That should give more time to Chris Conley, who has speed to burn on the outside. The third-round pick from Georgia caught 17 passes as a rookie. Considering his iffy hands and relative lack of quickness and strength in getting open in college, that’s not a bad foundation. If he can catch 30 passes for 450 yards and 3 TDs, Conley can really help diversify the offense with his long speed. I believe he is capable of that, though Raiders import Rod Streater is legit competition to cut into those opportunities. Streater posted much better numbers than that in a much worse overall offense in Oakland back in 2013, though has done little since. Fourth-round pick Demarcus Robinson was a major headache for opponents at Florida but an even bigger headache for coaches and teammates. If he gets his act together, he’s an X factor.

Either way, Smith has a lot of speed at his disposal; between those guys and Maclin, a former track star at Missouri, the Chiefs receivers can threaten any defense down the field. They can also challenge after the catch, and Smith’s accuracy plays nicely into that. With Travis Kelce one of the better receiving tight ends in the league (139 catches, 1737 yards, 10 TDs in ’14-15), it’s on Smith and the play calling if the Chiefs passing offense doesn’t produce more highlights and big plays. New Offensive Coordinator Brad Childress, who in no small part lost his head coaching gig in Minnesota by asking too much of Christian Ponder, must resist the urge to rein in Smith and stay too conservative.

Smith will always be a cautious passer. It’s in his nature and it’s how he resurrected his career. Yet in watching several Chiefs games from the last two years, it’s clear from afar he is leaving opportunities on the field by not trying to attack deeper or with passes requiring a higher degree of difficulty. If so many can see that while watching the Chiefs, surely Smith and Andy Reid see it too…right?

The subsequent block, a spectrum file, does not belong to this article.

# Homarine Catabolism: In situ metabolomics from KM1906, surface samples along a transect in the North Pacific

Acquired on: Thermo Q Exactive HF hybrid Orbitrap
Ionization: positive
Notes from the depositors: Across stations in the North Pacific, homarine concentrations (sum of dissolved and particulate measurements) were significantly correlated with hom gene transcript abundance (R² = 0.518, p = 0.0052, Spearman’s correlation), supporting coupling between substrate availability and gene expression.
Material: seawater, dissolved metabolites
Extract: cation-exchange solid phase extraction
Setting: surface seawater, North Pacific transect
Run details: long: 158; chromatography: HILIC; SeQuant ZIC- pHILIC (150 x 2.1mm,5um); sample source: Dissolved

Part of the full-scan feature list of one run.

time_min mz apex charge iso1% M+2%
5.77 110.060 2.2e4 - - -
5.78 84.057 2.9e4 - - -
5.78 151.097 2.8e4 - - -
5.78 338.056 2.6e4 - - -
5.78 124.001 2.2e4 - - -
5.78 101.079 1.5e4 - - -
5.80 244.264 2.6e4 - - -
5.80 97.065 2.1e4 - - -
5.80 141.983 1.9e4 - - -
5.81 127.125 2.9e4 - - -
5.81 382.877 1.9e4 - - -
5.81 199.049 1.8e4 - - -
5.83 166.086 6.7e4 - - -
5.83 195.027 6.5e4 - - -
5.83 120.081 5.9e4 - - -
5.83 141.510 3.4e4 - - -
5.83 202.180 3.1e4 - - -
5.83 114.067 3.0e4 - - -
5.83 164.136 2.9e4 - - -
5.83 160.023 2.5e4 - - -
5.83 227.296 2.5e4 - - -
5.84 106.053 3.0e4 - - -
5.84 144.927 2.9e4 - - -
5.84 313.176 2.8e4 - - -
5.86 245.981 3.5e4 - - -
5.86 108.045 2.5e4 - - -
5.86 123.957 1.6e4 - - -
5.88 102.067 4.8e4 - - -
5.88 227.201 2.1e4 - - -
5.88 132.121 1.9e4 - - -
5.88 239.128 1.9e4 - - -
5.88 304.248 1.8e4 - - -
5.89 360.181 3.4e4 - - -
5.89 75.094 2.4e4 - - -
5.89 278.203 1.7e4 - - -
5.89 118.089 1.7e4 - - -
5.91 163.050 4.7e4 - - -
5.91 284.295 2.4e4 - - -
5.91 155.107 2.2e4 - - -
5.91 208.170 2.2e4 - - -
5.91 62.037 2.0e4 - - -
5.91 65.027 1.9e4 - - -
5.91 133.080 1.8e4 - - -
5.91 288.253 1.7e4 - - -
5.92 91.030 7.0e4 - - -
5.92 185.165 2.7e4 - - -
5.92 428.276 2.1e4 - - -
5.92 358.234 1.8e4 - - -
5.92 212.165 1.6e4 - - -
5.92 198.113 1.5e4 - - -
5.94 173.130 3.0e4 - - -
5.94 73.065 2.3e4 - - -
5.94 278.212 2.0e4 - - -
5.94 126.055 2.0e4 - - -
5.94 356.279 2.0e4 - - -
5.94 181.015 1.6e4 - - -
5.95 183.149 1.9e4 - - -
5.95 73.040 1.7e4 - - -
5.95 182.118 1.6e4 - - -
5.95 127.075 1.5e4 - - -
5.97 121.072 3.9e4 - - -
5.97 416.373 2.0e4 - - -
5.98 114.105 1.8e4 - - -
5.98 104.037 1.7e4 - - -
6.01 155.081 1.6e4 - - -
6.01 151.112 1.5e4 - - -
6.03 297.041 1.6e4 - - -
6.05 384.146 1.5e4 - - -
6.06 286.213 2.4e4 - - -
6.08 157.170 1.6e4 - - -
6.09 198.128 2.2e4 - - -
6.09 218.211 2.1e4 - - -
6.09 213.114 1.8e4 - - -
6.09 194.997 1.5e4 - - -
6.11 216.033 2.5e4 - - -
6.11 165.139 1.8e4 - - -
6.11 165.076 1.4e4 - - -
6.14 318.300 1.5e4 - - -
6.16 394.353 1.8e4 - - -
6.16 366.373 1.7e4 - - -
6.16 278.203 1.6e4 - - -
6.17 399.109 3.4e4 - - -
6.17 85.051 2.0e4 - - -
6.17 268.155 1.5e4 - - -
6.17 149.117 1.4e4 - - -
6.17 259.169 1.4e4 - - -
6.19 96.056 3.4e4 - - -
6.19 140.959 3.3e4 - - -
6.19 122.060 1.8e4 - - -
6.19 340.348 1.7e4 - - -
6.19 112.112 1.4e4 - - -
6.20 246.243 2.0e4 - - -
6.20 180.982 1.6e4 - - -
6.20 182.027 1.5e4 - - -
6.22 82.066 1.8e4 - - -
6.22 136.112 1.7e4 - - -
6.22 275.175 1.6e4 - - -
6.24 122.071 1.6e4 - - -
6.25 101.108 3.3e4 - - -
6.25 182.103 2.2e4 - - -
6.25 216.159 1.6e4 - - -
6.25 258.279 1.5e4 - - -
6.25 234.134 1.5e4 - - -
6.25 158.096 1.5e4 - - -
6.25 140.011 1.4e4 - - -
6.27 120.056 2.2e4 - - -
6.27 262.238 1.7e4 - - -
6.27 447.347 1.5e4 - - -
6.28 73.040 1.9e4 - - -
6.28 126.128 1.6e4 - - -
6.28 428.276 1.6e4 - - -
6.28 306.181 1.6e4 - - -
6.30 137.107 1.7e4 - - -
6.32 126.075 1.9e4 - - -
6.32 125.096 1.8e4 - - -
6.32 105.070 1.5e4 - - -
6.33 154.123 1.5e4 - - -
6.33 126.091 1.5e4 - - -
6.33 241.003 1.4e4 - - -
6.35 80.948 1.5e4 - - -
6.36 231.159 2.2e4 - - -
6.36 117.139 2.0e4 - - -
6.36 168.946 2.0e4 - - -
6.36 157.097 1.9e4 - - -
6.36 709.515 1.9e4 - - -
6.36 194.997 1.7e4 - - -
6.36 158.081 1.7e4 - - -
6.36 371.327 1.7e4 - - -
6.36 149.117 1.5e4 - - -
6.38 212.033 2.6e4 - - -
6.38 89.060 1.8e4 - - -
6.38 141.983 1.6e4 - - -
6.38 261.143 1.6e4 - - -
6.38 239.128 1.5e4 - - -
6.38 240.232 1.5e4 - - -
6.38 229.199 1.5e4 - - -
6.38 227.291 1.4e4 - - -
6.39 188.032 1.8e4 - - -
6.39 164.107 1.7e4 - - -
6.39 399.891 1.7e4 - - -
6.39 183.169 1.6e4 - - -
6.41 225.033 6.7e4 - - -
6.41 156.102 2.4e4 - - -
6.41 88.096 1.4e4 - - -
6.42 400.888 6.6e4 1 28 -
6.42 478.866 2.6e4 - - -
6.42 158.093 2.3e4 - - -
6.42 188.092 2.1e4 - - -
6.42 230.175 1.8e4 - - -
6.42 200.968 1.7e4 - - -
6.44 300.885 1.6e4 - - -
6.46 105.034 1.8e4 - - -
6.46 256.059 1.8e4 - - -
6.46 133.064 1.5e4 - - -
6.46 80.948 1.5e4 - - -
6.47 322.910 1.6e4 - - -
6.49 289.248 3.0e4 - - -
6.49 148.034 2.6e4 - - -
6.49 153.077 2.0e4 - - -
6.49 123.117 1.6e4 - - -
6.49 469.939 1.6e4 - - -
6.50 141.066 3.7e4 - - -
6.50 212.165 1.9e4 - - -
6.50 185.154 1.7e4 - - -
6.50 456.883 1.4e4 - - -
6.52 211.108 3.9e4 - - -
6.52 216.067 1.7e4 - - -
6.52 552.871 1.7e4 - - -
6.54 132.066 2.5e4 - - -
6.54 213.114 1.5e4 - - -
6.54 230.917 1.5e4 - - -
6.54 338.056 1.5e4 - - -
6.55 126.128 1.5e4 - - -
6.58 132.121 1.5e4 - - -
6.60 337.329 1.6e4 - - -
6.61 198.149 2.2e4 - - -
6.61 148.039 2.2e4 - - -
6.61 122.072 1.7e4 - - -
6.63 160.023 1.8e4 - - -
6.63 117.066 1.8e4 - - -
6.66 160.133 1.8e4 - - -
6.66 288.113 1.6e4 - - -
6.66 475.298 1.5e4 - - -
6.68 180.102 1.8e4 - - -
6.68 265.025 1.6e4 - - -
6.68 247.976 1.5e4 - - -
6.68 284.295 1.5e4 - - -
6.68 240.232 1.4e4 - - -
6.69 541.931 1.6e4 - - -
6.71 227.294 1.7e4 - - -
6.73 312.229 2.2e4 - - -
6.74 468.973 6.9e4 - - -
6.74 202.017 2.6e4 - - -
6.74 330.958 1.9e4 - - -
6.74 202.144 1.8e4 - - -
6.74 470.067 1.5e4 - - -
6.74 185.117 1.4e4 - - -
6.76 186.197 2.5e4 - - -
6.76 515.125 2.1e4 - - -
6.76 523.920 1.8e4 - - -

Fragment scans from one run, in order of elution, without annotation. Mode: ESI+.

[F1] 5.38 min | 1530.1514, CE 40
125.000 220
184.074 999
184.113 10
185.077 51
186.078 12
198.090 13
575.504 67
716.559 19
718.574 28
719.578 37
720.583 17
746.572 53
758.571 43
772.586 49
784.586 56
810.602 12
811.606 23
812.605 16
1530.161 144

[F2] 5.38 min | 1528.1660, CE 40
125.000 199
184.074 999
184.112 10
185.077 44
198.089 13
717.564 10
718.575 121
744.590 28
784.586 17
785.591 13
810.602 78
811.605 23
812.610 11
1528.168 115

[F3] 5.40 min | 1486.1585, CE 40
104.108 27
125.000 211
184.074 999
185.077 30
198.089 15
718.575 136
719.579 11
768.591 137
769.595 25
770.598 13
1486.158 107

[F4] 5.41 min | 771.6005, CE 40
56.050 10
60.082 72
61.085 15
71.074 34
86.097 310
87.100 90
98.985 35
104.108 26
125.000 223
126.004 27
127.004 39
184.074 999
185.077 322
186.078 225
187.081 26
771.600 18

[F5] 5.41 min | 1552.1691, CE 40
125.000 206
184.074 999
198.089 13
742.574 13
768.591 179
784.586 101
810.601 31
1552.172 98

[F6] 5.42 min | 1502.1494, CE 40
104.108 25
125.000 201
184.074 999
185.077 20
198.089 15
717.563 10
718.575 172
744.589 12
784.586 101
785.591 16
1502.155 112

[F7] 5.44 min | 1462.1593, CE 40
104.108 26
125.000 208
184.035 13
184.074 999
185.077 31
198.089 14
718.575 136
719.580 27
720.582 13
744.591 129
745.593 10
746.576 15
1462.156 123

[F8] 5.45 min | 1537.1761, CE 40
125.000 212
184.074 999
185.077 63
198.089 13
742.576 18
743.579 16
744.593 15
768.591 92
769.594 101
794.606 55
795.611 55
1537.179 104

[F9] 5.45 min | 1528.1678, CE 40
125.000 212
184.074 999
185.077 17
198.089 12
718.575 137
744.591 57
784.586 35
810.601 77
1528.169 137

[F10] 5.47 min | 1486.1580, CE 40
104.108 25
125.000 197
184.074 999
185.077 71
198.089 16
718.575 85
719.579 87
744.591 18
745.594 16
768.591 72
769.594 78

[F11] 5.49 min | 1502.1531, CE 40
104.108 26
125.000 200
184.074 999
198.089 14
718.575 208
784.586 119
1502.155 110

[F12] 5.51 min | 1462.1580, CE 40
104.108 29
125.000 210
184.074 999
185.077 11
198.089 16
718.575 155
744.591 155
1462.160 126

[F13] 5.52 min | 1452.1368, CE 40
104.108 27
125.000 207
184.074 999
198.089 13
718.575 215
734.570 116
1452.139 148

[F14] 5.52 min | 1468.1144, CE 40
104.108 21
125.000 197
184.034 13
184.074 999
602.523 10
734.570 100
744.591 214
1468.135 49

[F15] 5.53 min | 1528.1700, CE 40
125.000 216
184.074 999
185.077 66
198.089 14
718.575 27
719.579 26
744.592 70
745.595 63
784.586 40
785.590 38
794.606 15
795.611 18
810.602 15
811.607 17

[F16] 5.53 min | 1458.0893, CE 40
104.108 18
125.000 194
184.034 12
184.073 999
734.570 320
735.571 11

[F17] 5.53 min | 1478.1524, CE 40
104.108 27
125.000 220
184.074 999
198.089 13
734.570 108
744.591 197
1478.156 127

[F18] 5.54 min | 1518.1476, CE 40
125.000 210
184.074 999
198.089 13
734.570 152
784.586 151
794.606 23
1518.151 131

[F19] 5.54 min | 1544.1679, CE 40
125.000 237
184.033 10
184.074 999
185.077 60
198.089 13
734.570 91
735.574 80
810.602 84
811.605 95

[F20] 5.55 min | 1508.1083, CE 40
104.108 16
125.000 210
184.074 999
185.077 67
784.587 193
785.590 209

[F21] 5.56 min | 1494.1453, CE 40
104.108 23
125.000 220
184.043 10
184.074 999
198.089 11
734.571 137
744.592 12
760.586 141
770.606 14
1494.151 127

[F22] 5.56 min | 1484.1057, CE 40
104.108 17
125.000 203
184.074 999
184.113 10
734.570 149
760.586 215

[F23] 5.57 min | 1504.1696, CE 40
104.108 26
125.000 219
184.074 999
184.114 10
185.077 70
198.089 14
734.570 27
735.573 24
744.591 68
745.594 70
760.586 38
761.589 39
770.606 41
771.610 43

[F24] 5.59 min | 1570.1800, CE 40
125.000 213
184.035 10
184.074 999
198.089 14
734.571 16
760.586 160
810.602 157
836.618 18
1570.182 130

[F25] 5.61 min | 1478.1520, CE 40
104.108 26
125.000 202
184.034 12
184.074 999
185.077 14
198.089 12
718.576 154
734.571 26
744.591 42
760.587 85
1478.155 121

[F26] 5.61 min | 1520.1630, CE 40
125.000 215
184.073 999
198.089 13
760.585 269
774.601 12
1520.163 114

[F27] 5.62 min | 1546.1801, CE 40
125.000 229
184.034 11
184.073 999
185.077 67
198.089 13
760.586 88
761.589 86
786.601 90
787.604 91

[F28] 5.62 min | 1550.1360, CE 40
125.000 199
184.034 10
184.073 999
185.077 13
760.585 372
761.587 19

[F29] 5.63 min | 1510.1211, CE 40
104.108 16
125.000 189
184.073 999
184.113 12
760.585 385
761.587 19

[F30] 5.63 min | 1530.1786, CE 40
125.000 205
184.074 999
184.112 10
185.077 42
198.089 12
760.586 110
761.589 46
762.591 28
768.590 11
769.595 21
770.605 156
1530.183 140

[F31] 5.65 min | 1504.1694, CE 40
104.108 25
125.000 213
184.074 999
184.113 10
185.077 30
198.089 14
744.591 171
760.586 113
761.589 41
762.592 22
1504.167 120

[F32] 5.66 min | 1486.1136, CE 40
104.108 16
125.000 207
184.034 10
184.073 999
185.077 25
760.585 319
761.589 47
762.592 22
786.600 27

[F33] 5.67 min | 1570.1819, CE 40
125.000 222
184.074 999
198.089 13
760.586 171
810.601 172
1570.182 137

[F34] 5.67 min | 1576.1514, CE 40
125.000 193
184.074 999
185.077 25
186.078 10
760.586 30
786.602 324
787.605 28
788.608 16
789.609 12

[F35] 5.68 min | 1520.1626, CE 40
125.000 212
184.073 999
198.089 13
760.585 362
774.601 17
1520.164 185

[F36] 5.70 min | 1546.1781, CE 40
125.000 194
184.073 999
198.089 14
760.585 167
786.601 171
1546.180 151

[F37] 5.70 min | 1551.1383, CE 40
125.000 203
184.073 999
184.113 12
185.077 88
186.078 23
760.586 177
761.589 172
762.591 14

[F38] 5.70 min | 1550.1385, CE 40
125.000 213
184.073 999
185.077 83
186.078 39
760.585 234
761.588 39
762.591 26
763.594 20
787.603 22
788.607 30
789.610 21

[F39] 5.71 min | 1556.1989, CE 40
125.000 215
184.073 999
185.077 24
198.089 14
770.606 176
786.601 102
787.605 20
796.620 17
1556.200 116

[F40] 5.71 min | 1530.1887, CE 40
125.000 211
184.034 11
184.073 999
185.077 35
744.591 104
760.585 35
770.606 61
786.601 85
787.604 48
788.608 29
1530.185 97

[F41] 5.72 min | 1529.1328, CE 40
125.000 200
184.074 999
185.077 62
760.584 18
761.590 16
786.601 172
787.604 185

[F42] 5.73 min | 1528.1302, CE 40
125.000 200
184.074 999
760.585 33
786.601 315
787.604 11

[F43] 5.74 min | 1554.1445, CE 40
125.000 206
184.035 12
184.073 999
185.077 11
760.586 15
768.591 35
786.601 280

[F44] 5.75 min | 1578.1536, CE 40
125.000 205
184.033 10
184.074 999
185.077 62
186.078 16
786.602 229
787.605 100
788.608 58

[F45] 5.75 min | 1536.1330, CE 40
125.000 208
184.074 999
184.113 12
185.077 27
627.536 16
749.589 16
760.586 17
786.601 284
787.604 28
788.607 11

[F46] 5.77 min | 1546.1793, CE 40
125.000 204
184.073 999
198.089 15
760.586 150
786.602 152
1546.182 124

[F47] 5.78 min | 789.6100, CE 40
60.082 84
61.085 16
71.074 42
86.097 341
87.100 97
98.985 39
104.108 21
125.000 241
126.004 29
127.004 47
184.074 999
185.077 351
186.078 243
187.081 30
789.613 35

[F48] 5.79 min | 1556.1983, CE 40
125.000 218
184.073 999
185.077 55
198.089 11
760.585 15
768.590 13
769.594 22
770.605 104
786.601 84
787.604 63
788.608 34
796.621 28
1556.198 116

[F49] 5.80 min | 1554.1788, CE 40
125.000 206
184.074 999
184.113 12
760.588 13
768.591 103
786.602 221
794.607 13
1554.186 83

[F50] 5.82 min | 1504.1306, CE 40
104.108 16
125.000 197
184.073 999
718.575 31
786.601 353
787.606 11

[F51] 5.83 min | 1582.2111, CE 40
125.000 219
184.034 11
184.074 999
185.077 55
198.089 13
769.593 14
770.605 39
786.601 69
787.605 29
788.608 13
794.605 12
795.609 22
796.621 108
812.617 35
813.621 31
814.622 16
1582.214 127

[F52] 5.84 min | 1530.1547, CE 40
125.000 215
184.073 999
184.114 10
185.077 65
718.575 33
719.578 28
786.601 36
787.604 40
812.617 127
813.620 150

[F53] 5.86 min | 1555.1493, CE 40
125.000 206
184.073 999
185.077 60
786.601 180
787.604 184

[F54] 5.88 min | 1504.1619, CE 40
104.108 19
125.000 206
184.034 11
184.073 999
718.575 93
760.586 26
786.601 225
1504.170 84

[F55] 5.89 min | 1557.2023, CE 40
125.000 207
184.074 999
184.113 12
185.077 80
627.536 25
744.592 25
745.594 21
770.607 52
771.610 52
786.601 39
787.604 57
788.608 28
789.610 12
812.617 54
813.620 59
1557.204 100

4. Does the young offensive line gel?

The offensive line was a jumbled mess last season. Not one player started 16 games at any position, and four different players got the nod at right tackle. None fared well.

Cohesion will be a big key. To that end, the Chiefs signed Mitchell Schwartz to solve the right tackle riddle. Schwartz played quite well for Cleveland against Khalil Mack and Von Miller, the primary AFC West nemeses he’ll face in KC. He will help in pass protection for sure, though Browns fans--and most unbiased analysts--will tell you his run blocking needs a lot of help. With former No. 1 overall pick Eric Fisher finally starting to play reasonably well on the left side, the Chiefs should be a lot better on the edges. They even have promising depth at tackle with rookie Parker Ehinger, who many project to kick inside but is a player who showed me real NFL tackle potential at Cincinnati and during the Senior Bowl week.

Then again, Ehinger worked with the first team at left guard in minicamp, and reports both internal and external are bullish on his performance there. If he clicks there, it makes the tackle pool a lot shallower but could upgrade the troublesome guard spots. Laurent Duvernay-Tardif showed some promise in an up-and-down season at right guard, but it remains to be seen if he can be the long-term answer. The hope is stability to his right will help the young Canadian. His lower body coordination remains a work in progress.

A healthy return by Mitch Morse at center would be nice. Morse played well as a second-round rookie from Missouri, better in the run game than pass protection but adequate in the latter. A concussion cost him three games and he did not look right once he came back. Both he and Duvernay-Tardif are good on the move, not so much in tight quarters.

If that is the starting line, the Chiefs had better hope at least three of them start all 16 games. The depth does not inspire confidence. Jah Reid has proven with two teams now he is not really a guard, nor a good enough tackle. Jordan Devey somehow got a Super Bowl ring with the Patriots but was arguably the worst player on a bad 49ers team last year. Zack Fulton struggled while playing out of position at center as a sixth-round rookie. He’s likely the top reserve guard. Then again the team doesn’t really have a backup center unless Seattle castoff Drew Nowak adds some needed bulk and steps up…which could happen. 

5. Which 2015 edition was real?